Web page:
11. A process according to claim 10 wherein said boron trifluoride is pumped into said vessel at about room temperature while sodium borohydride is stirred and said reaction thereafter proceeds at about room temperature.

Description:

BACKGROUND OF THE INVENTION

This invention relates to a process for producing diborane.

Diborane (B2 H6) is a known compound which is manufactured commercially for a number of uses. A massive amount of research has been carried out into methods for its synthesis, as shown in the following review articles:

I. R. T. Holzman, "Production of the Boranes and Related Research", Academic Press (1967), Chapter III;

II. R. M. Adams, "Boron, Metallo-Boron Compounds and Boranes", Interscience Publishers (1964), pages 559-571, plus list of references on Pages 670-690; and

III. R. M. Adams, "Preparation of Diborane", in "Borax to Boranes", Advances in Chemistry Series No. 32, Americal Chemical Society (1961), Pages 60-68.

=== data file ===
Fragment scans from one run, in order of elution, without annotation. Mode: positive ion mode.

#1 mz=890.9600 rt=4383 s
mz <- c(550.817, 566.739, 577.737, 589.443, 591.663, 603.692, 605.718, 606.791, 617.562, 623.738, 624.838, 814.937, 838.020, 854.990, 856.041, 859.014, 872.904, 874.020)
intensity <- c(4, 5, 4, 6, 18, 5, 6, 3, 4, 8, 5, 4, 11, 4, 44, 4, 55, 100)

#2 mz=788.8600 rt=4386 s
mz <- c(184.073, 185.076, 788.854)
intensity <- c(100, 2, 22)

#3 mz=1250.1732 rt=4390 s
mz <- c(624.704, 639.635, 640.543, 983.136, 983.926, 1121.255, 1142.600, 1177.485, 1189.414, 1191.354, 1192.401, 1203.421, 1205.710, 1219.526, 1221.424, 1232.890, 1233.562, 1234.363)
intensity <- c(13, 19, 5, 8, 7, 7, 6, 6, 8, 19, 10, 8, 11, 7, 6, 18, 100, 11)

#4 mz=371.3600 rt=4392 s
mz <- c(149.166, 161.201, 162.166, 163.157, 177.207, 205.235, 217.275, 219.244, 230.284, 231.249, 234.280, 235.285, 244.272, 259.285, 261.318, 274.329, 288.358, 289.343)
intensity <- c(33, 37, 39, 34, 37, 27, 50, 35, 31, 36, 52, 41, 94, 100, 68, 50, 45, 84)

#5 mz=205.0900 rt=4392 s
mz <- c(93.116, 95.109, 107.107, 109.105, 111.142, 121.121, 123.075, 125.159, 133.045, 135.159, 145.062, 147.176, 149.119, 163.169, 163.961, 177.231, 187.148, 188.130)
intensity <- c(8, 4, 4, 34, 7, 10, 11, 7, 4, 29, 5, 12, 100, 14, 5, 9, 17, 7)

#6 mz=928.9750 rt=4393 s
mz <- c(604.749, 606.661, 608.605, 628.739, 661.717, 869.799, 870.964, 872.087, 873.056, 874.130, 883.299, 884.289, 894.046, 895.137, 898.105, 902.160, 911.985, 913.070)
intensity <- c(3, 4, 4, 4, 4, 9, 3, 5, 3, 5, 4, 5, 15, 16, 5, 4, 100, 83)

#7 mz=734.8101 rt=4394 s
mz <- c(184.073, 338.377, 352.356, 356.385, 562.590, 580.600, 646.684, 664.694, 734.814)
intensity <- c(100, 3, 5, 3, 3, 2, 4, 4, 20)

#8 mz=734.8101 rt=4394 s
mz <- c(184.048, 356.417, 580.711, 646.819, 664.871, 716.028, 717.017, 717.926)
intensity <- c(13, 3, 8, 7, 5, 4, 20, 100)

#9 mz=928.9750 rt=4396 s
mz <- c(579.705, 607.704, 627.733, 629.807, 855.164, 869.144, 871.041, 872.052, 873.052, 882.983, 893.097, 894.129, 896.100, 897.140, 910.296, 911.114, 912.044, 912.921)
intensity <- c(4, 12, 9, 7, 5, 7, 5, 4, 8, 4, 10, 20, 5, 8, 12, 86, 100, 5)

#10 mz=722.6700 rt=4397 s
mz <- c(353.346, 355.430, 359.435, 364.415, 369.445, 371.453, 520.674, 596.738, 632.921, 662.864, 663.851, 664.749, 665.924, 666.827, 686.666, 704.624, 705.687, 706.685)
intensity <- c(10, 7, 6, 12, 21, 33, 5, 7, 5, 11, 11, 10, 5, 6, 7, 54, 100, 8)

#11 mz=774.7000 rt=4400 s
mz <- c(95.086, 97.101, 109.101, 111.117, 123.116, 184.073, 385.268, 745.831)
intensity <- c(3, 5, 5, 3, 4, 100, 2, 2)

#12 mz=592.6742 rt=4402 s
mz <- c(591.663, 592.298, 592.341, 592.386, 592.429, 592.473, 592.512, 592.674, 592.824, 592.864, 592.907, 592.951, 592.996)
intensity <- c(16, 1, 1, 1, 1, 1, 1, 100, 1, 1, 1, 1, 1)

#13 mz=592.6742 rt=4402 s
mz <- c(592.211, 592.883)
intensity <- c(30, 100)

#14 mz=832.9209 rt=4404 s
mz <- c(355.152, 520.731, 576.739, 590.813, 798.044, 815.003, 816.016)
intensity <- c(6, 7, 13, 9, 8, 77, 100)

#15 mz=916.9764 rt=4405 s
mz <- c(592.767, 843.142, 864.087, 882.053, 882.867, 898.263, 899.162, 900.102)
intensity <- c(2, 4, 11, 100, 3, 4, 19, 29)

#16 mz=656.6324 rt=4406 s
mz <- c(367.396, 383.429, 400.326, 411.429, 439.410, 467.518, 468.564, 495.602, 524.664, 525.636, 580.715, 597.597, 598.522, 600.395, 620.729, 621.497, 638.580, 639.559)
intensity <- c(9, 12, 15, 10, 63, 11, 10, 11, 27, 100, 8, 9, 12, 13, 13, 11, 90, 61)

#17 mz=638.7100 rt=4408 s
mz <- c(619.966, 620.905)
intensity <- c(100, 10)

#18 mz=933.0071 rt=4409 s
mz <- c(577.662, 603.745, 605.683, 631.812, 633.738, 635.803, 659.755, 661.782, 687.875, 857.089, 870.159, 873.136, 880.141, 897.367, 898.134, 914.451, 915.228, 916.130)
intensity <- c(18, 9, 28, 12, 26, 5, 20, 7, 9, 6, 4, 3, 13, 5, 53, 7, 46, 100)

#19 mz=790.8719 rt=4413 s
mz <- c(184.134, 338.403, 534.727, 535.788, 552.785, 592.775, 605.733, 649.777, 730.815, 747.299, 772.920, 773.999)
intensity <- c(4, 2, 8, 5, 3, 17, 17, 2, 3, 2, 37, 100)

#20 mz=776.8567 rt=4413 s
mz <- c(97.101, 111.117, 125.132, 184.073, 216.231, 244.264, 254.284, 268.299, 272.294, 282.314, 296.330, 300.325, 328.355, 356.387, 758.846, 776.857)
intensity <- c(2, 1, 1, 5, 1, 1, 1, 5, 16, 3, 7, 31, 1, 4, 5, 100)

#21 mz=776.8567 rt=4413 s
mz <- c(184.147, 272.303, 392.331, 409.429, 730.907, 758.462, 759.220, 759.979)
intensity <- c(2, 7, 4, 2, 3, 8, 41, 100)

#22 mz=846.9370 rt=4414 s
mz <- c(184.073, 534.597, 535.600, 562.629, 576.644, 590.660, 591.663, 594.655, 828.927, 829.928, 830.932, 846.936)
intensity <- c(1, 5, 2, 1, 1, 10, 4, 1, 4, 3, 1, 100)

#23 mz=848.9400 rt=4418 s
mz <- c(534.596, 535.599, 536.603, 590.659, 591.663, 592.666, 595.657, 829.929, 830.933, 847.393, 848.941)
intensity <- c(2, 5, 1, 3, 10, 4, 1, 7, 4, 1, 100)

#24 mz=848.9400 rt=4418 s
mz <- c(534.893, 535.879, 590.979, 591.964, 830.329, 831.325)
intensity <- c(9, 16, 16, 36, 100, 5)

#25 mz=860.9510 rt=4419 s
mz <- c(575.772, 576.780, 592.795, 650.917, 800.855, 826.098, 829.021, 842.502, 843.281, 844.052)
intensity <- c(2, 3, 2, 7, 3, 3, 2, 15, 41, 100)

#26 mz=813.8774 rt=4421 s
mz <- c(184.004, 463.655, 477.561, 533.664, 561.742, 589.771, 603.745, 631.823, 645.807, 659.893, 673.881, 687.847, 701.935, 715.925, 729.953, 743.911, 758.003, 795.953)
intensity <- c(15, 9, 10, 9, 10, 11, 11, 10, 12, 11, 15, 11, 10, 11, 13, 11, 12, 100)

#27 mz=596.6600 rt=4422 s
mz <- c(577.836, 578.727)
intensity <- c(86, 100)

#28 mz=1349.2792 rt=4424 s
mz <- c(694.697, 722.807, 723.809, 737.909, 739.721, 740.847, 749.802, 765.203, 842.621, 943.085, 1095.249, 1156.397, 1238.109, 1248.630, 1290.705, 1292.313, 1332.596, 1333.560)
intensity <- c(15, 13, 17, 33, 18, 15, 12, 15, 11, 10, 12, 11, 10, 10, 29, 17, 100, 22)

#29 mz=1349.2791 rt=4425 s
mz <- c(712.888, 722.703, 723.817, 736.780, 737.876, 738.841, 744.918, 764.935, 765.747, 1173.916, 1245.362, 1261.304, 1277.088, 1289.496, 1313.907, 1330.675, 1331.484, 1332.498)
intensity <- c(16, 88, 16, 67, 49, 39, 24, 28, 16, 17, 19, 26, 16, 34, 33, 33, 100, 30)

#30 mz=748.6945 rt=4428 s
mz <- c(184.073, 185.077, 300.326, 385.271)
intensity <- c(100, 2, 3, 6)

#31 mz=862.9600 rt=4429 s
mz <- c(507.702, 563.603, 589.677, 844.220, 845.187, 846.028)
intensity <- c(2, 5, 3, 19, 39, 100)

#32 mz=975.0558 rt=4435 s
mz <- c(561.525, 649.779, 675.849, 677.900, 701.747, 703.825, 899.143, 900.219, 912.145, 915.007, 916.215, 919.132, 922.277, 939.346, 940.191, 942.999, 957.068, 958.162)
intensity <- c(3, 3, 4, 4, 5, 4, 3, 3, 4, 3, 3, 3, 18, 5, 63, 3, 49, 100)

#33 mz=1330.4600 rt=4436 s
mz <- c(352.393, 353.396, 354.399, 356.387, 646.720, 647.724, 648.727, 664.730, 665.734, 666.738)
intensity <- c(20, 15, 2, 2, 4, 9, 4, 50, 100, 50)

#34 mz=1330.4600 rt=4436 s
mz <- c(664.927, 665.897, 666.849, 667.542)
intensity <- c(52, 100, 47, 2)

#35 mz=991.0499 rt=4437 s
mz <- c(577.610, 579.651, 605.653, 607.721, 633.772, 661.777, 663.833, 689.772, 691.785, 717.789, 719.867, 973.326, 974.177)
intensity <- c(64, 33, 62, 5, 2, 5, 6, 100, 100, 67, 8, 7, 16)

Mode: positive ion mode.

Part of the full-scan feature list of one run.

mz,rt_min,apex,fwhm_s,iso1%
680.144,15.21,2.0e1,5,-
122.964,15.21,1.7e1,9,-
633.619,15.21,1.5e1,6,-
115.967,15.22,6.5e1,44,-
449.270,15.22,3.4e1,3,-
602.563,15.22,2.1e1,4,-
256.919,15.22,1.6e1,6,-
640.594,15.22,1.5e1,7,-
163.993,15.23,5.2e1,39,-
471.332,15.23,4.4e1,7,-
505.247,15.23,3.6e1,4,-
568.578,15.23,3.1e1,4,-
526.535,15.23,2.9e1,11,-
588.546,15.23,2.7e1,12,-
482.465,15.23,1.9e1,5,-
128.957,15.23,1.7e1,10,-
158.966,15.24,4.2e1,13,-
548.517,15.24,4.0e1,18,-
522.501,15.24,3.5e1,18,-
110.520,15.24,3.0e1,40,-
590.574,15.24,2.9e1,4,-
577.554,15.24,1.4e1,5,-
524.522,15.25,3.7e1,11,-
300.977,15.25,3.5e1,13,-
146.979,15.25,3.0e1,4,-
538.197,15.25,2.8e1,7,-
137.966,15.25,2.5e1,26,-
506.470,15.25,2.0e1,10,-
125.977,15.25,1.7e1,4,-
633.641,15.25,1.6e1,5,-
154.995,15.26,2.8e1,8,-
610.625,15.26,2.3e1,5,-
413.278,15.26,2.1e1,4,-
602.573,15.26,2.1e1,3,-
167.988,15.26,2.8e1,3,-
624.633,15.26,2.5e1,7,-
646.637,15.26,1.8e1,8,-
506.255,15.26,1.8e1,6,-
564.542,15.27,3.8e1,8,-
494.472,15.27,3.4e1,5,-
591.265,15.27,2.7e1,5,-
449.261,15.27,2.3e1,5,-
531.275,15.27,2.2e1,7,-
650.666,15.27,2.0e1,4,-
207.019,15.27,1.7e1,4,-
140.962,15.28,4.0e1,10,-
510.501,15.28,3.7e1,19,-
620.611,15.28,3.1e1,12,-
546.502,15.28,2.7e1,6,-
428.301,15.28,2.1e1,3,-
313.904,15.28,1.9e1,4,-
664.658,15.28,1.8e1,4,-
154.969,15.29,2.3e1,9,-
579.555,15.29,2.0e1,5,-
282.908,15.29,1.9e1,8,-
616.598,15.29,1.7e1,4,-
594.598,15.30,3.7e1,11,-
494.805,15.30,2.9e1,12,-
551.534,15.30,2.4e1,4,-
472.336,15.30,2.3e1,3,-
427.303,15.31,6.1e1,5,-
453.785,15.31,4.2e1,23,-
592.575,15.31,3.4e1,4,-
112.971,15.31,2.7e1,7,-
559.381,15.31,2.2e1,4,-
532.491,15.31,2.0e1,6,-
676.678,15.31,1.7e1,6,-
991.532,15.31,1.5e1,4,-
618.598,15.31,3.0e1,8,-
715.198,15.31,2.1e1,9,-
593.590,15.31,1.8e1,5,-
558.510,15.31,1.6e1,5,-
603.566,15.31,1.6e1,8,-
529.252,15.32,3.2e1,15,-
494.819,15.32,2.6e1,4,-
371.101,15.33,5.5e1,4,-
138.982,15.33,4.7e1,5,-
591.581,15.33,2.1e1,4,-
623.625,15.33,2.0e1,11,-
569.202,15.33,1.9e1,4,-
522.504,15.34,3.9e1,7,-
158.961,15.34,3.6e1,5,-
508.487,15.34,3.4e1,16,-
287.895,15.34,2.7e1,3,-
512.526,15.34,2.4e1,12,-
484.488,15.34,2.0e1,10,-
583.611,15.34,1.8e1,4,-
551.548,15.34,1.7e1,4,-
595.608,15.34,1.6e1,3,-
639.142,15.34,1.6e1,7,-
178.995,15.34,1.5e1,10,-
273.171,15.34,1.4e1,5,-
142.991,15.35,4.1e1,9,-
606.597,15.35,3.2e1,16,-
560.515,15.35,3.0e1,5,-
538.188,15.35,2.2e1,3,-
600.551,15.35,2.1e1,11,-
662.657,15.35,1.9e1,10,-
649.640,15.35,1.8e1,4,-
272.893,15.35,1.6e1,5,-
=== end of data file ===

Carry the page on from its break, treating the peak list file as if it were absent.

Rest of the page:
Of the numerous possible methods for producing diborane described in the above review articles, one type of reaction which proceeds almost quantitatively and which is used commercially to produce diborane is the reaction of an alkali metal borohydride with boron trifluoride in the presence of a solvent, the solvent normally being an ether. Although as stated above, this reaction does proceed almost quantitatively, it has the very serious disadvantage of using the highly inflammable ether solvent, which may vary from diethyl ether to polyethers such as diglyme. Although those skilled in the art of chemical engineering are of course familiar with safety precautions necessary to work with highly inflammable ether solutions on an industrial scale, the need for a highly inflammable solvent in a diborane-producing reaction is especially disadvantageous because diborane itself is spontaneously inflammable in air. Thus, the slightest leak of diborane from the closed vessel in which it is produced into the atmosphere carries the risk that the resultant spontaneous ignition of the leaking diborane will cause a fire which will spread to the large quantities of highly volatile, highly inflammable ether solvent being used. The extreme safety precautions necessary to avoid the potentially catastrophic consequences of a minor leak of diborane when that compound is being produced on an industrial scale are a significant factor in the high cost of diborane; even when purchased in ton quantities, diborane costs in excess of $200 per pound ($420 per kilogram). Furthermore, the cost of the ether solvent itself is a major factor in the cost of diborane, since the polyethers such as diglyme which are preferred for ease of separation of the diborane therefrom are expensive.